Elizabeth Holmes, at age 30 worth an estimated $4.5 billion, head of Theranos, a medical service company she started at age 19 after dropping out from Stanford to use the money for her own startup. The soft-spoken D.C.-born billionaire has been profiled in The New Yorker and Fortune, and her board includes Nunn, Kissinger and Shultz.
The Hon. Lloyd Hand and his wife, jewelry designer Ann Hand; former congresswoman Jane Harman, president & CEO of the Woodrow Wilson International Center for Scholars; author Laura Liswood, secretary general of the Council of Women World Leaders; actress Lynda Carter of Wonder Woman fame.
Former Sen.Alan Simpson; Donna Shalala, University of Miami president; former chairman of the Joint Chiefs of Staff Peter Pace; businessman Frederic Malek; Aspen Institute CEO Walter Isaacson; Sen. Bob Corker; Sen. Lamar Alexander; Sen. Roy Blunt; David Boren, University of Oklahoma president; Sen. Patrick Leahy; Charles Schwab, founder & chairman of Charles Schwab Corp.; Ho-Young Ahn, Ambassador of the Republic of Korea; Theresa Fariello, VP of Exxon Mobil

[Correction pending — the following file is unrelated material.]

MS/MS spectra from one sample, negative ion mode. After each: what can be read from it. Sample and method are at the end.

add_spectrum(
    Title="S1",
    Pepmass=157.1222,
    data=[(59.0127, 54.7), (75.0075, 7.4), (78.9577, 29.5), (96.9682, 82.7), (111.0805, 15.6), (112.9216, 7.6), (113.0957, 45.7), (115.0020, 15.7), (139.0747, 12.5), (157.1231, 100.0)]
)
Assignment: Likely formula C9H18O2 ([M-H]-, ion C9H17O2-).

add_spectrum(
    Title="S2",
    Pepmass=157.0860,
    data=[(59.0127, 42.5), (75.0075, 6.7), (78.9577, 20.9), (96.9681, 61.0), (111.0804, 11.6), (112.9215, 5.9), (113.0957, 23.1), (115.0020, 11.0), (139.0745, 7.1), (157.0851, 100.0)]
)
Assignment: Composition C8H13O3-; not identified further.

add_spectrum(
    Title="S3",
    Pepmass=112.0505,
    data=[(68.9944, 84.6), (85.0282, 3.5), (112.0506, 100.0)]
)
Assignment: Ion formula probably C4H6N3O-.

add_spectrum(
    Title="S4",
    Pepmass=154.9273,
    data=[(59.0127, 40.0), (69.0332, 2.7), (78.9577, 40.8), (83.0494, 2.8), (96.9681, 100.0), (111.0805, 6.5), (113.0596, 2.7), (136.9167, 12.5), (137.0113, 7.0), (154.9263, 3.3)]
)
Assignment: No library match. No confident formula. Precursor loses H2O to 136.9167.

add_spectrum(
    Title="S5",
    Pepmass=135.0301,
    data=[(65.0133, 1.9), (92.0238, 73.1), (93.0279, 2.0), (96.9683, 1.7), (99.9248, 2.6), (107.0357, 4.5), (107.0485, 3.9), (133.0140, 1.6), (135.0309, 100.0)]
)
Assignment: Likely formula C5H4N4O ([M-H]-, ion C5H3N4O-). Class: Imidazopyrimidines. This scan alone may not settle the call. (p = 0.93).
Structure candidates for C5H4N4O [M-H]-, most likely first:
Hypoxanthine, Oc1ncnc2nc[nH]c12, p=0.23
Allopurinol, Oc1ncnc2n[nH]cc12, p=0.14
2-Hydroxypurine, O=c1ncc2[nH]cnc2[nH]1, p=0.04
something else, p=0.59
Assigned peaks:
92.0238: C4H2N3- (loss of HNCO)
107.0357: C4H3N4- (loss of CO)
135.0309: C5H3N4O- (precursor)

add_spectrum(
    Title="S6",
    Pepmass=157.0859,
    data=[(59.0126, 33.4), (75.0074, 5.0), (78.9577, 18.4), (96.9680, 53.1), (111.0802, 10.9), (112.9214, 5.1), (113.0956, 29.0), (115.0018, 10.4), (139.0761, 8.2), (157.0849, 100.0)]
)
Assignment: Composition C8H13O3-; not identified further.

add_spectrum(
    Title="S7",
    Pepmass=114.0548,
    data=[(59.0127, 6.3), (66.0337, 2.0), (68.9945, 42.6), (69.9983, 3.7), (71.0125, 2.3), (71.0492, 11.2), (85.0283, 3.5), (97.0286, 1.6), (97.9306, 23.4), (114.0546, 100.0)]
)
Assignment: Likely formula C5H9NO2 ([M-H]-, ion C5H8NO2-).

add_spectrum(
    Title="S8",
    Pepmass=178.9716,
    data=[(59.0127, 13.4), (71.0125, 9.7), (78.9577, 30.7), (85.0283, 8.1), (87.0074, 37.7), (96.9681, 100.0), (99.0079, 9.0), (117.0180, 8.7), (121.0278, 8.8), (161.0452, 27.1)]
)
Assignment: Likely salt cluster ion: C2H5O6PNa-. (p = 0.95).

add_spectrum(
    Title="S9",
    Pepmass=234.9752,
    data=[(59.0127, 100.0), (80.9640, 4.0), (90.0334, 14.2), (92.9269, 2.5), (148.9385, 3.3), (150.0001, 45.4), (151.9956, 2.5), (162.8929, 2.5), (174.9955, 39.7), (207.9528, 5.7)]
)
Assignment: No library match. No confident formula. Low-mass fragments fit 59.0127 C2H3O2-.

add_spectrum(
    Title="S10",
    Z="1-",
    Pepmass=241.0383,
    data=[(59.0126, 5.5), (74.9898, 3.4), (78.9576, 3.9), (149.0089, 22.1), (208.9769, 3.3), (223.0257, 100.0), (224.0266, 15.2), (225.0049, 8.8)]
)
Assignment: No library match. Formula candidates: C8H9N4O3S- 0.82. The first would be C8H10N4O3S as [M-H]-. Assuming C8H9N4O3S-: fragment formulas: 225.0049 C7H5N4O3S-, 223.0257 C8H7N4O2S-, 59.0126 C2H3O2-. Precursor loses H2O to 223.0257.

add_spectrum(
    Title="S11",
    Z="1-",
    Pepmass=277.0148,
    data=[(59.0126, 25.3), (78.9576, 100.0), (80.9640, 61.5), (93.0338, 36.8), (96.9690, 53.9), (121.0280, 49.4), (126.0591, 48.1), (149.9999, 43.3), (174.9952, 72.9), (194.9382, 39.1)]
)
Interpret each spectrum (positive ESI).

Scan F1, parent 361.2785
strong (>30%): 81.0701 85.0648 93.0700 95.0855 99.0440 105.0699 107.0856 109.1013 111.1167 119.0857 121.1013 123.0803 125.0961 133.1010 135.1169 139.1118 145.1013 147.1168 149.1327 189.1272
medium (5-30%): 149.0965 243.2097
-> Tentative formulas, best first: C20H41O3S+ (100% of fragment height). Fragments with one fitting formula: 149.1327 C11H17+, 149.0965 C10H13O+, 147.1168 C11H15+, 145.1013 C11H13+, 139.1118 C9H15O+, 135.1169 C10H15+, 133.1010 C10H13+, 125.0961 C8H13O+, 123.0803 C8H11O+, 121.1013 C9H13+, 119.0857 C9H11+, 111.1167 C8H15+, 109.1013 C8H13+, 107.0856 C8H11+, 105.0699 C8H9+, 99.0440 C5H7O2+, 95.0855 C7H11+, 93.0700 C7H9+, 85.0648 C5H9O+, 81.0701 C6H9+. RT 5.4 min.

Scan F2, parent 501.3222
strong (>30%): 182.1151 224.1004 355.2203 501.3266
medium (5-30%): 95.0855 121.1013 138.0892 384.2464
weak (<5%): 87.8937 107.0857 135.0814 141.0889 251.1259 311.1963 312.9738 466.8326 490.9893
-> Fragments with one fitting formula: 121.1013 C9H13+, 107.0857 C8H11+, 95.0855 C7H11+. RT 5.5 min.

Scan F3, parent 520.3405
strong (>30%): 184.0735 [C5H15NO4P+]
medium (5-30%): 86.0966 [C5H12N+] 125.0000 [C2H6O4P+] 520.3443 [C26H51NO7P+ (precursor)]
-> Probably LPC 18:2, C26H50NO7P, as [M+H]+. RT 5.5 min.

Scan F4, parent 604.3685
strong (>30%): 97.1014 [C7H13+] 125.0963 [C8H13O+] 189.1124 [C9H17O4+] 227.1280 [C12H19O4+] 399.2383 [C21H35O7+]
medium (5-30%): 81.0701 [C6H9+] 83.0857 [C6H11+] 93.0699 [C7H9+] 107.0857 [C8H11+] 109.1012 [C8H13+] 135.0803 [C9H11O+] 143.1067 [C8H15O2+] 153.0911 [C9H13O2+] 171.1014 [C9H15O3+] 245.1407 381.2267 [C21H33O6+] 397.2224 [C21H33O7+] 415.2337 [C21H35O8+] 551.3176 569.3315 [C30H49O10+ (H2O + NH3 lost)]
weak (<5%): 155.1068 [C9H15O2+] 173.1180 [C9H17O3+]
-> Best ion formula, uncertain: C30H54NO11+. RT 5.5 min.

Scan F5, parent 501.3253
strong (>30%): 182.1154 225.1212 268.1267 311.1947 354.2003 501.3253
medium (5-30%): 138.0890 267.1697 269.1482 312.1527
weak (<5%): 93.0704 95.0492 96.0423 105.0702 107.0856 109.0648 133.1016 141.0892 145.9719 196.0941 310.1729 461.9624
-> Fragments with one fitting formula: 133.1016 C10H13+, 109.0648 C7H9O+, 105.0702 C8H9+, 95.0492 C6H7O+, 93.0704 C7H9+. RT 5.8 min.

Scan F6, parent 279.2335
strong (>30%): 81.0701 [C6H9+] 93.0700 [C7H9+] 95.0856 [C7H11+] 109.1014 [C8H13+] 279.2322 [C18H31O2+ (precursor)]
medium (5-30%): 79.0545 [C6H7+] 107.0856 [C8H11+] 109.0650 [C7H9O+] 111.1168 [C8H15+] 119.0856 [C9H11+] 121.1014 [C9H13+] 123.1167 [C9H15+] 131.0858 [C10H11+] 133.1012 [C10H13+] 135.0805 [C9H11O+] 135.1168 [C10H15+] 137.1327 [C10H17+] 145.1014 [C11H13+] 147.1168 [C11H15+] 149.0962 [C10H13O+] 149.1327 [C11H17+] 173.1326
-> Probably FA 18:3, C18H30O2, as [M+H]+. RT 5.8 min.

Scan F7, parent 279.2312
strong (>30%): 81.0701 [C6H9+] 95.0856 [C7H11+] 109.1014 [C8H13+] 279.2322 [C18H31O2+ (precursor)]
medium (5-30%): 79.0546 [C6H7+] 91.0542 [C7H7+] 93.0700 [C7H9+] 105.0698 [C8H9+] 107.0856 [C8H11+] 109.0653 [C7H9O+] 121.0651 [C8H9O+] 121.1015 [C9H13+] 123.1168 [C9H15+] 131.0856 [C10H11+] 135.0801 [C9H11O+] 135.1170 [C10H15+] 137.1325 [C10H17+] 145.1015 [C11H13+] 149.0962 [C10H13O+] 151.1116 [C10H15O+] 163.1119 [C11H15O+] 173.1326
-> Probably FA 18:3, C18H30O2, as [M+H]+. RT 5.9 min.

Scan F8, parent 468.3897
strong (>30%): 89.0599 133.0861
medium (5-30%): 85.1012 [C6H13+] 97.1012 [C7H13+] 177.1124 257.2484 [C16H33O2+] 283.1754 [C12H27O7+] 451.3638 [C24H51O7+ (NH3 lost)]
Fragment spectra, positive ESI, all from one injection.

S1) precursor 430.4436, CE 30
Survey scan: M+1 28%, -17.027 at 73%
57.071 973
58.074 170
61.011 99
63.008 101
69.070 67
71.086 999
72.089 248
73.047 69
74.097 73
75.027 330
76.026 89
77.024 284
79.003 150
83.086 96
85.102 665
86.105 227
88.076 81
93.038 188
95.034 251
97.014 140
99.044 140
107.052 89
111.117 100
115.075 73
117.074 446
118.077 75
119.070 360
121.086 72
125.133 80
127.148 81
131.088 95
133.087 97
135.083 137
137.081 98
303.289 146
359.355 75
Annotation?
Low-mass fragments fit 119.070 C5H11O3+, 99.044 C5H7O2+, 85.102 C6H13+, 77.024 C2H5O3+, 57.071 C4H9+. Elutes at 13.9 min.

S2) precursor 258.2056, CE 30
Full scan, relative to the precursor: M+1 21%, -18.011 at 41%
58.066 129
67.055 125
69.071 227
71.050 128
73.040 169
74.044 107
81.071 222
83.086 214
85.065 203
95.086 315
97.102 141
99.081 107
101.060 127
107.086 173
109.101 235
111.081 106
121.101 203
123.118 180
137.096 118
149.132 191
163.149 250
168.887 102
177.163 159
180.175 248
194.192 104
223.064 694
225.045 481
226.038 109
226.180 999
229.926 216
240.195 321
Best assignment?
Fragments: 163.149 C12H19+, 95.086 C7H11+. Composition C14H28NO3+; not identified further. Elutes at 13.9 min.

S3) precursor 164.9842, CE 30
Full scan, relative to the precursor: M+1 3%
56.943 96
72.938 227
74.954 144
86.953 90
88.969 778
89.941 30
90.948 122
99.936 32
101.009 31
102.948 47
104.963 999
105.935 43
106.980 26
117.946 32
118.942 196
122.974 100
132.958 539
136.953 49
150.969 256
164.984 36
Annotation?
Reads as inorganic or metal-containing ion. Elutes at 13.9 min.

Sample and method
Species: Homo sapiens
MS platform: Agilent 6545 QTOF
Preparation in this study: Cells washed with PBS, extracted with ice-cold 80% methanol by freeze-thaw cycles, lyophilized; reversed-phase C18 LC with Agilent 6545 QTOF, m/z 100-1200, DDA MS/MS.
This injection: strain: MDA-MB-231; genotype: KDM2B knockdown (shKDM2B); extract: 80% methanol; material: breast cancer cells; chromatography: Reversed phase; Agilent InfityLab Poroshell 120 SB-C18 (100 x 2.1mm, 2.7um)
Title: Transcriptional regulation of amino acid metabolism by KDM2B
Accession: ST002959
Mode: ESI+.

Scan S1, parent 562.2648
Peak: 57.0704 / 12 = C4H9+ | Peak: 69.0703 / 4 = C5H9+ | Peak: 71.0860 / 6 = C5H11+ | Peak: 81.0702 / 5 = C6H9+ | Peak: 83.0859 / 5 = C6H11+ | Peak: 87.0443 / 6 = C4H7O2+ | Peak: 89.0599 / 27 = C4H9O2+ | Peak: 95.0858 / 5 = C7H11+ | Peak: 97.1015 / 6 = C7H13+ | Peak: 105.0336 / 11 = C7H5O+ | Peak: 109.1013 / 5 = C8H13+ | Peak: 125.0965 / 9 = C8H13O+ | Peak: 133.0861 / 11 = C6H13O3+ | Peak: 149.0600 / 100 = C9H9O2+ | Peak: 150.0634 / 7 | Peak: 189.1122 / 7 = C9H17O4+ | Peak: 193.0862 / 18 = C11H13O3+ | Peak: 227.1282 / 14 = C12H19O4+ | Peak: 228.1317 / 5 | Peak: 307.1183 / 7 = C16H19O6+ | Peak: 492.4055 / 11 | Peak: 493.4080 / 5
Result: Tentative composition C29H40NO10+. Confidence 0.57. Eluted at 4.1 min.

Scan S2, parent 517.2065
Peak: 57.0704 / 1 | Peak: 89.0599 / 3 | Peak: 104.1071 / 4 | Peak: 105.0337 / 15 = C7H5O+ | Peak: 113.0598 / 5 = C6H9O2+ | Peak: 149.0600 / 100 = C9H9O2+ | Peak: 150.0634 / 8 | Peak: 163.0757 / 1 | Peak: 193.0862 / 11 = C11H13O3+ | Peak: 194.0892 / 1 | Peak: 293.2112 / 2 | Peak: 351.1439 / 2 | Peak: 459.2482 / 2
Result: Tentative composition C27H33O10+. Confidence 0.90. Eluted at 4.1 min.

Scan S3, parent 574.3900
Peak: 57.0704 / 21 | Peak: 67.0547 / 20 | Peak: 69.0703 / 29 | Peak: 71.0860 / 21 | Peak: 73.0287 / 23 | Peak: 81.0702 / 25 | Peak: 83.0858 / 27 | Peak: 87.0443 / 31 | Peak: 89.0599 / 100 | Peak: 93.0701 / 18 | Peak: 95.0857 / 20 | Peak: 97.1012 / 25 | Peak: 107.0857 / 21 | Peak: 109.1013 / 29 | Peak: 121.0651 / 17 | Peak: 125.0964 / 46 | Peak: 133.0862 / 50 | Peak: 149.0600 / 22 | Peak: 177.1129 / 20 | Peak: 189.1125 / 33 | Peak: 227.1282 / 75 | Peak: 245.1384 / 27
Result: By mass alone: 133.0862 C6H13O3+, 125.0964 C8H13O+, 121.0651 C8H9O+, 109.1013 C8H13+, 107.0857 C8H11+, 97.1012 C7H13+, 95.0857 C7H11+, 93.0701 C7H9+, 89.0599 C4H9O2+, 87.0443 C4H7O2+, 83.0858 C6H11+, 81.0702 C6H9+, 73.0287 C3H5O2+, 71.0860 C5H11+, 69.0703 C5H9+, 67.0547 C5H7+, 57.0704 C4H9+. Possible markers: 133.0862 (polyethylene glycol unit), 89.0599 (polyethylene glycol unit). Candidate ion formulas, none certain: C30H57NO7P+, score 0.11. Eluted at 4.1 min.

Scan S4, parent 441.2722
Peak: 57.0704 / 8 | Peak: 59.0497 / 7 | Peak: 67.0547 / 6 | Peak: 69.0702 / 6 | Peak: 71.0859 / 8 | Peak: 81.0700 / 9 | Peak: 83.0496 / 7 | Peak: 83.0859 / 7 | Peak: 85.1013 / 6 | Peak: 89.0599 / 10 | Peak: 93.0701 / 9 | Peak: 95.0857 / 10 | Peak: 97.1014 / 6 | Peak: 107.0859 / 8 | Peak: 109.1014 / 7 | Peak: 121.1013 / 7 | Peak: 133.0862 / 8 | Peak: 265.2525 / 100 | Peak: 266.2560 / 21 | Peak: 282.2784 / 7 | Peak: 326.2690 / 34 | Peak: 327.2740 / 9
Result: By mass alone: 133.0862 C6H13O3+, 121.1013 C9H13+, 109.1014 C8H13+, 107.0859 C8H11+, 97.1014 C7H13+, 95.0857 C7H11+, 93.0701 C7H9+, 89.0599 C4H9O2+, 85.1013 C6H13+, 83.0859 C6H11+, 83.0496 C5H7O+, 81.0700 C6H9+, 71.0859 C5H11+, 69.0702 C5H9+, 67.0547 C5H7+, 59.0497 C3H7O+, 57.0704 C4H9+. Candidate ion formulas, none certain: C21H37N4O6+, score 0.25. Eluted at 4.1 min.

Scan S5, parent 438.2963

Astronaut and former Senator John Glenn; former Senate Majority Leader William Frist; family members from Estee Lauder Companies Ltd.; Sen. Dianne Feinstein; former Secretary of Labor Elaine Chao; former U.S. Senator Charles Robb; DC lobbyist Brett Greene; former Secretary of Defense Robert Gates; former Sen. Kay Bailey Hutchison; and former Federal Reserve Chairman Paul Volcker.
Baby, it was cold outside.
Inside, the pizza was hot and the ambiance warm as 110 members of the Georgetown Business Association and others gathered at the newly expanded il Canale on 31st Street for the GBA’s monthly reception on Wednesday.